30 15:20     CL HMS BLANCHE opens fire at CL Magdeburg-class.  Note: By this time, the HMS BLANCHE has worked itself to a position 20,000 yards SW of the DERFFLINGER.  The MAGDEBURG and a KOLBERG-class CL are trailing at the end of the German formation, which seems intent on making it back to port.  This gives an opportunity to cut it off the two CLs.  Meanwhile, the heavy cruisers continue to parry and thrust against the head of the German squadron in an attempt to draw it further north towards the minefield.
30 1630   Between 1520-1630 the HMS BLANCHE and the KOLBERG class CL engage in a long-range gunnery duel at approximately 8000 yards.  Both sides score hits, but no significant damage is done.  Meanwhile, the heavy cruisers have positioned themselves to the NW of the DERFFLINGER, which appears to be on a course back to port that will take it through the newly laid minefield.  The speed of the German battlecruiser is too great to have been able to hold a position suitable for a night time torpedo attack.  However, with twilight happening in about 30 minutes, the British stand a chance of cutting off the two tailing light cruisers.  Their position to the West of the DERFFLINGER also gives them a retreat to the west should the battlecruiser come to the aid of these exposed light cruisers. The heavy cruisers turn towards the rear of the German formation.
301645   CA Shannon opens fire at MAGDEBURG –class CL.  See attached figure.
301700   Between 1700-1930 the British force engages the two German light cruisers.  The KOLBERG class CL escapes in the night.  The MAGDEBURG-class is not so lucky, and it succumbs to the combined firepower of the British squadron.  Although several British destroyers are damaged, none are sunk.  Enroute back to Scapa, the force sweeps past the newly laid minefield, hoping to engage any ships that may have been damaged by the field.  Only two minesweepers are encountered, and they both rapidly engaged and sunk.  The squadron then returns to Scapa Flow.
01 06:33     DD HMS RIFLEMAN has rammed and sunk a submarine near Scapa Flow.

Aftermath

While a British victory, this skirmish doesn’t alter the balance of forces in the North Sea.  The loss of the old armored cruiser HMS BACCHANTE is compensated for by the sinking of the SMS STRALSUND.   Historically, I’m not sure how such a battle would have been perceived by the British public or admiralty.  The fact that a German squadron had operated so closely to the Channel, and sunk a cruiser would have been a cause for concern.  Although the subsequent pursuit of the Germans resulted in a light cruiser being  sunk, the  remainder of the squadron escaped with minimal damage.  The fact that the British cruiser squadron was inferior in terms of speed, armor and firepower against the DERFFLINGER may not have saved the British commander in a case like this. As mentioned in my earlier post, in the roughly analogous situation of the August 1914 pursuit of the German battlecruiser GOEBEN  off of Greece, Admiral Troubridge faced a Court of Inquiry for not engaging  the GOEBEN with his four armored cruisers. (1)     Like Admiral Troubridge, this situation also involved four cruisers against a German battlecruiser, with the engagement likely to occur in excellent weather and good visibility.  Strategically, this game situation was  slightly different.  In the case of the GOEBEN, it was far from any German base or resupply.  Forcing it to expend its ammunition, or damaging it would have a direct impact on the GOEBEN’s future combat capability.  In  any situation similar to the game scenario, any damage to the DERFFLINGER or expenditure of ammunition in a would easily been remedied in a German port.  Therefore, the probable cost of losing several British cruisers with their crews would not be worth the benefit of merely temporarily damaging the German battlecruiser.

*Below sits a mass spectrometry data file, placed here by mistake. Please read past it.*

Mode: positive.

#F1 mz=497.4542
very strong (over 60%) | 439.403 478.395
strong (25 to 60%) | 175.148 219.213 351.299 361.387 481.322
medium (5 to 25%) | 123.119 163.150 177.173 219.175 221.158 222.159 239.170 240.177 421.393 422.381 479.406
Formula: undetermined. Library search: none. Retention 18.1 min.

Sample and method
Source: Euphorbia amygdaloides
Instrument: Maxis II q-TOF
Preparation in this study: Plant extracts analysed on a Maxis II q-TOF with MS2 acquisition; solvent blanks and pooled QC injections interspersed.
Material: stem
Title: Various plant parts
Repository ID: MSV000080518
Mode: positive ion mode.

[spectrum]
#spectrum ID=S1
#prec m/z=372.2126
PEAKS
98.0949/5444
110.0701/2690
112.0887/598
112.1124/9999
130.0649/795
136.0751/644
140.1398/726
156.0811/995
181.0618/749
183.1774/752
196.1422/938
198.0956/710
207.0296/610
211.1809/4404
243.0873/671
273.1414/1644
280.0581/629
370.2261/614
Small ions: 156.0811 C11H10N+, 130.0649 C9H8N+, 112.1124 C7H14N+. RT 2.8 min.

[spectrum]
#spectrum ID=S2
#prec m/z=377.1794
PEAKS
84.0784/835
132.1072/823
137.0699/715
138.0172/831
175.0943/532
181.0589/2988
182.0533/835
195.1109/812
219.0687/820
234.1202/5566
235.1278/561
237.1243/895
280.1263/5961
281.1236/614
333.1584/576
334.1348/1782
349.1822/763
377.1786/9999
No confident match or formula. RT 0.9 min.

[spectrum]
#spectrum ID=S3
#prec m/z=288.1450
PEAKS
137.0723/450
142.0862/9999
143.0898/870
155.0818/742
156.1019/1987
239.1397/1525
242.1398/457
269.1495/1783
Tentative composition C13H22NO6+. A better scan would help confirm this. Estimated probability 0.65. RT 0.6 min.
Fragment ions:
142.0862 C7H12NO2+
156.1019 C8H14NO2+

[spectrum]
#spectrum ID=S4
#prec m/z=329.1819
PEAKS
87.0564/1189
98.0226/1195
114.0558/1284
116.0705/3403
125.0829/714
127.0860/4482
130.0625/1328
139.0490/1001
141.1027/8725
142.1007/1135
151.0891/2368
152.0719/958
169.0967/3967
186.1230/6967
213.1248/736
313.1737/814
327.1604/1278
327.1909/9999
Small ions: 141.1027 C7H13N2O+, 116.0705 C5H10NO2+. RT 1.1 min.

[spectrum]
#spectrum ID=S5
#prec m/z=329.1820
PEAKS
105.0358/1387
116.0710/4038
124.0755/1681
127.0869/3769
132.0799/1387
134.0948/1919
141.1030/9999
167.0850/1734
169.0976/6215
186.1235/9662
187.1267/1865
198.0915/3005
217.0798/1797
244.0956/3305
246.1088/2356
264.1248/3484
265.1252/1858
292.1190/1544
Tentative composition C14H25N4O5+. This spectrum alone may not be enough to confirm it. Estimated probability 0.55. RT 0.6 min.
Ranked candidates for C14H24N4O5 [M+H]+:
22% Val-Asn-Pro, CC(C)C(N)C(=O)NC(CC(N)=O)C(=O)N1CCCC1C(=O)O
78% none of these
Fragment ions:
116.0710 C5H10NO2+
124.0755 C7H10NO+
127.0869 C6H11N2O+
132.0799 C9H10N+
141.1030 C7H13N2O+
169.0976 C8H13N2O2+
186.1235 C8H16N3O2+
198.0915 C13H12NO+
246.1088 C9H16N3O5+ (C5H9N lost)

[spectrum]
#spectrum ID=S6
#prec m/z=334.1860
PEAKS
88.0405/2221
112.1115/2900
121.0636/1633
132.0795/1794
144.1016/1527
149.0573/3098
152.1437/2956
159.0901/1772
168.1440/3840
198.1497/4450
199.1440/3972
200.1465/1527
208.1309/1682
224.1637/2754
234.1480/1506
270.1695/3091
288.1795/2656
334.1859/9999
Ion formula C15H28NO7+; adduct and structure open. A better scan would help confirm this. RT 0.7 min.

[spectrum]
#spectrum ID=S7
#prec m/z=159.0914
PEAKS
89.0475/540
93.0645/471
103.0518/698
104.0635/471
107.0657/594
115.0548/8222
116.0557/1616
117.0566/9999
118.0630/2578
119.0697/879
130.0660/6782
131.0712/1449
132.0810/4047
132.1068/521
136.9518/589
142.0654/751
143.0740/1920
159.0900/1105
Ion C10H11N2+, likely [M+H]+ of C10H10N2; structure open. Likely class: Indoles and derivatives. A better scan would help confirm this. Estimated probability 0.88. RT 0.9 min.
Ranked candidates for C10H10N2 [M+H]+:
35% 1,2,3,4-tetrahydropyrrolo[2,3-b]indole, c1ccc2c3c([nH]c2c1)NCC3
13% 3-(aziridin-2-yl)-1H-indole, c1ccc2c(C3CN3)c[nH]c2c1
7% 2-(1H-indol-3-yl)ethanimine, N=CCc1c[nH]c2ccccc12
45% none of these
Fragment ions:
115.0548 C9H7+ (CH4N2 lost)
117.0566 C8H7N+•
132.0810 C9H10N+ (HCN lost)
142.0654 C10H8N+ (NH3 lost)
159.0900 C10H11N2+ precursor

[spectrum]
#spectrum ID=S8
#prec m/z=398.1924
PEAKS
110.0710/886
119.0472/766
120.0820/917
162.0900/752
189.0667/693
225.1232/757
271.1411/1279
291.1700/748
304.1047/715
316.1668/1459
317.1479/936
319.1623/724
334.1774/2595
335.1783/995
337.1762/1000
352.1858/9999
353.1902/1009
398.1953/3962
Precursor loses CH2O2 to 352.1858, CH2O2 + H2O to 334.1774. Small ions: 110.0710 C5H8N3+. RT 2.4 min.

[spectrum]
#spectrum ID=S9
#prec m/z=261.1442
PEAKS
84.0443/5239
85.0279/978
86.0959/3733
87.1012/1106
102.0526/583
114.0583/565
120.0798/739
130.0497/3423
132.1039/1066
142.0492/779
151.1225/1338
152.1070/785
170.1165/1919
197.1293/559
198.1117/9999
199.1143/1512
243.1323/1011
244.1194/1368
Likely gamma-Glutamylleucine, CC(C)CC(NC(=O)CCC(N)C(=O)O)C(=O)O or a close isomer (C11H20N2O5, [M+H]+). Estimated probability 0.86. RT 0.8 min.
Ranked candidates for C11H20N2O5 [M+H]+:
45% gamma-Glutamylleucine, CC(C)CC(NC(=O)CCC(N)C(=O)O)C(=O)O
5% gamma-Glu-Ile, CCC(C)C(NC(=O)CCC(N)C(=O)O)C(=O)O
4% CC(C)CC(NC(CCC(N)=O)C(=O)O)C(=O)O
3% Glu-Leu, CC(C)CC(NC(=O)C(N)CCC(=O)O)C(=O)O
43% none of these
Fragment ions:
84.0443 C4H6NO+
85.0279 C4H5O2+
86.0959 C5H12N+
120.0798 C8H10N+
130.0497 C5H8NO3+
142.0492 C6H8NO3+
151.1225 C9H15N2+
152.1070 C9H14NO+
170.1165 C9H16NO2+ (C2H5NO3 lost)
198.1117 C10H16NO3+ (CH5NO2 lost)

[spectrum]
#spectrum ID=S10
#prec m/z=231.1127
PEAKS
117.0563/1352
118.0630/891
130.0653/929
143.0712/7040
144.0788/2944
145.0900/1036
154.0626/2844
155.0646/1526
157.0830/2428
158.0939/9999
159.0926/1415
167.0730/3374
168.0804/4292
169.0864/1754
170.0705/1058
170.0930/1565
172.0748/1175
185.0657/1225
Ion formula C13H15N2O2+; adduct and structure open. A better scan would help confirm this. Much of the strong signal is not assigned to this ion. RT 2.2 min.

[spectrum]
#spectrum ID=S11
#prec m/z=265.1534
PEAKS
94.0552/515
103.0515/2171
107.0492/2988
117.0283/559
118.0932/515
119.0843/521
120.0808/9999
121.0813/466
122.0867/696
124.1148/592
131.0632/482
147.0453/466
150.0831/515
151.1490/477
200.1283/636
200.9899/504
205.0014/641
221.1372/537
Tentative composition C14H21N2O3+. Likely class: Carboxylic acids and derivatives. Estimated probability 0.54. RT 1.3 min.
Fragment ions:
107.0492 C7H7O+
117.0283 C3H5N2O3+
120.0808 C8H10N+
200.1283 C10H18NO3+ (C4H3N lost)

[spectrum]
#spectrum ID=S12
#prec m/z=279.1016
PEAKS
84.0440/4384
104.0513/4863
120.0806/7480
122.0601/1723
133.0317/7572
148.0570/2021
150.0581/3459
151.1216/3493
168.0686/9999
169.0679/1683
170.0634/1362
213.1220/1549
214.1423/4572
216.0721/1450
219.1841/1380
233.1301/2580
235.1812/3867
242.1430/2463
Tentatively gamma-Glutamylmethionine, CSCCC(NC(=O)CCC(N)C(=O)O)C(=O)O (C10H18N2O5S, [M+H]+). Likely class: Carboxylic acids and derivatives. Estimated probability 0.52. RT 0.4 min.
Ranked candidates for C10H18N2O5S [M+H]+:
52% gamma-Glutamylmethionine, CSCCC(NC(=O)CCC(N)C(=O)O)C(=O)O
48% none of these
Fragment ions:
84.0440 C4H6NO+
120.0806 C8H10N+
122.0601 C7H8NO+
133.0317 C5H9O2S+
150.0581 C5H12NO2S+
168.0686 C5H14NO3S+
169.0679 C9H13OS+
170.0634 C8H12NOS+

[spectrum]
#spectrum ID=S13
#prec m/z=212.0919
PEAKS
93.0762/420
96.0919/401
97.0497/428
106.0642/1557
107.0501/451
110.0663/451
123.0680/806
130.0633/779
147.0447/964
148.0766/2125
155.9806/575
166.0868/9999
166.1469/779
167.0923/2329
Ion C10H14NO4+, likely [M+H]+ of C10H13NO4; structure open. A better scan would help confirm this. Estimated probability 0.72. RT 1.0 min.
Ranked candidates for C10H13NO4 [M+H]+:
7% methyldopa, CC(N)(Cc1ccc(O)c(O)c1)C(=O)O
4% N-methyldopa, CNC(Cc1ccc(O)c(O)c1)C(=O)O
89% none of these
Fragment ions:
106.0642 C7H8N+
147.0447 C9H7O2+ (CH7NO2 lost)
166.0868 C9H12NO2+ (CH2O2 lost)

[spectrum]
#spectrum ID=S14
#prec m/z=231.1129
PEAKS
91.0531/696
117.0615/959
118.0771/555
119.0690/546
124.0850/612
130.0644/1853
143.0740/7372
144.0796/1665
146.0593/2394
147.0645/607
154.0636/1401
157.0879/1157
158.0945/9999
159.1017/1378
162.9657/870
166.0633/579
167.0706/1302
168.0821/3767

During this scenario, there were multiple submarine sighting reports and one submarine sinking near the Scapa Flow and the Firth of Forth, showing that the Germans are watching the area.  ASW efforts in the area will have to be increased.  Already, the British destroyer force is being stretched by the requirements to screen the heavy units and convoy and patrolling duties.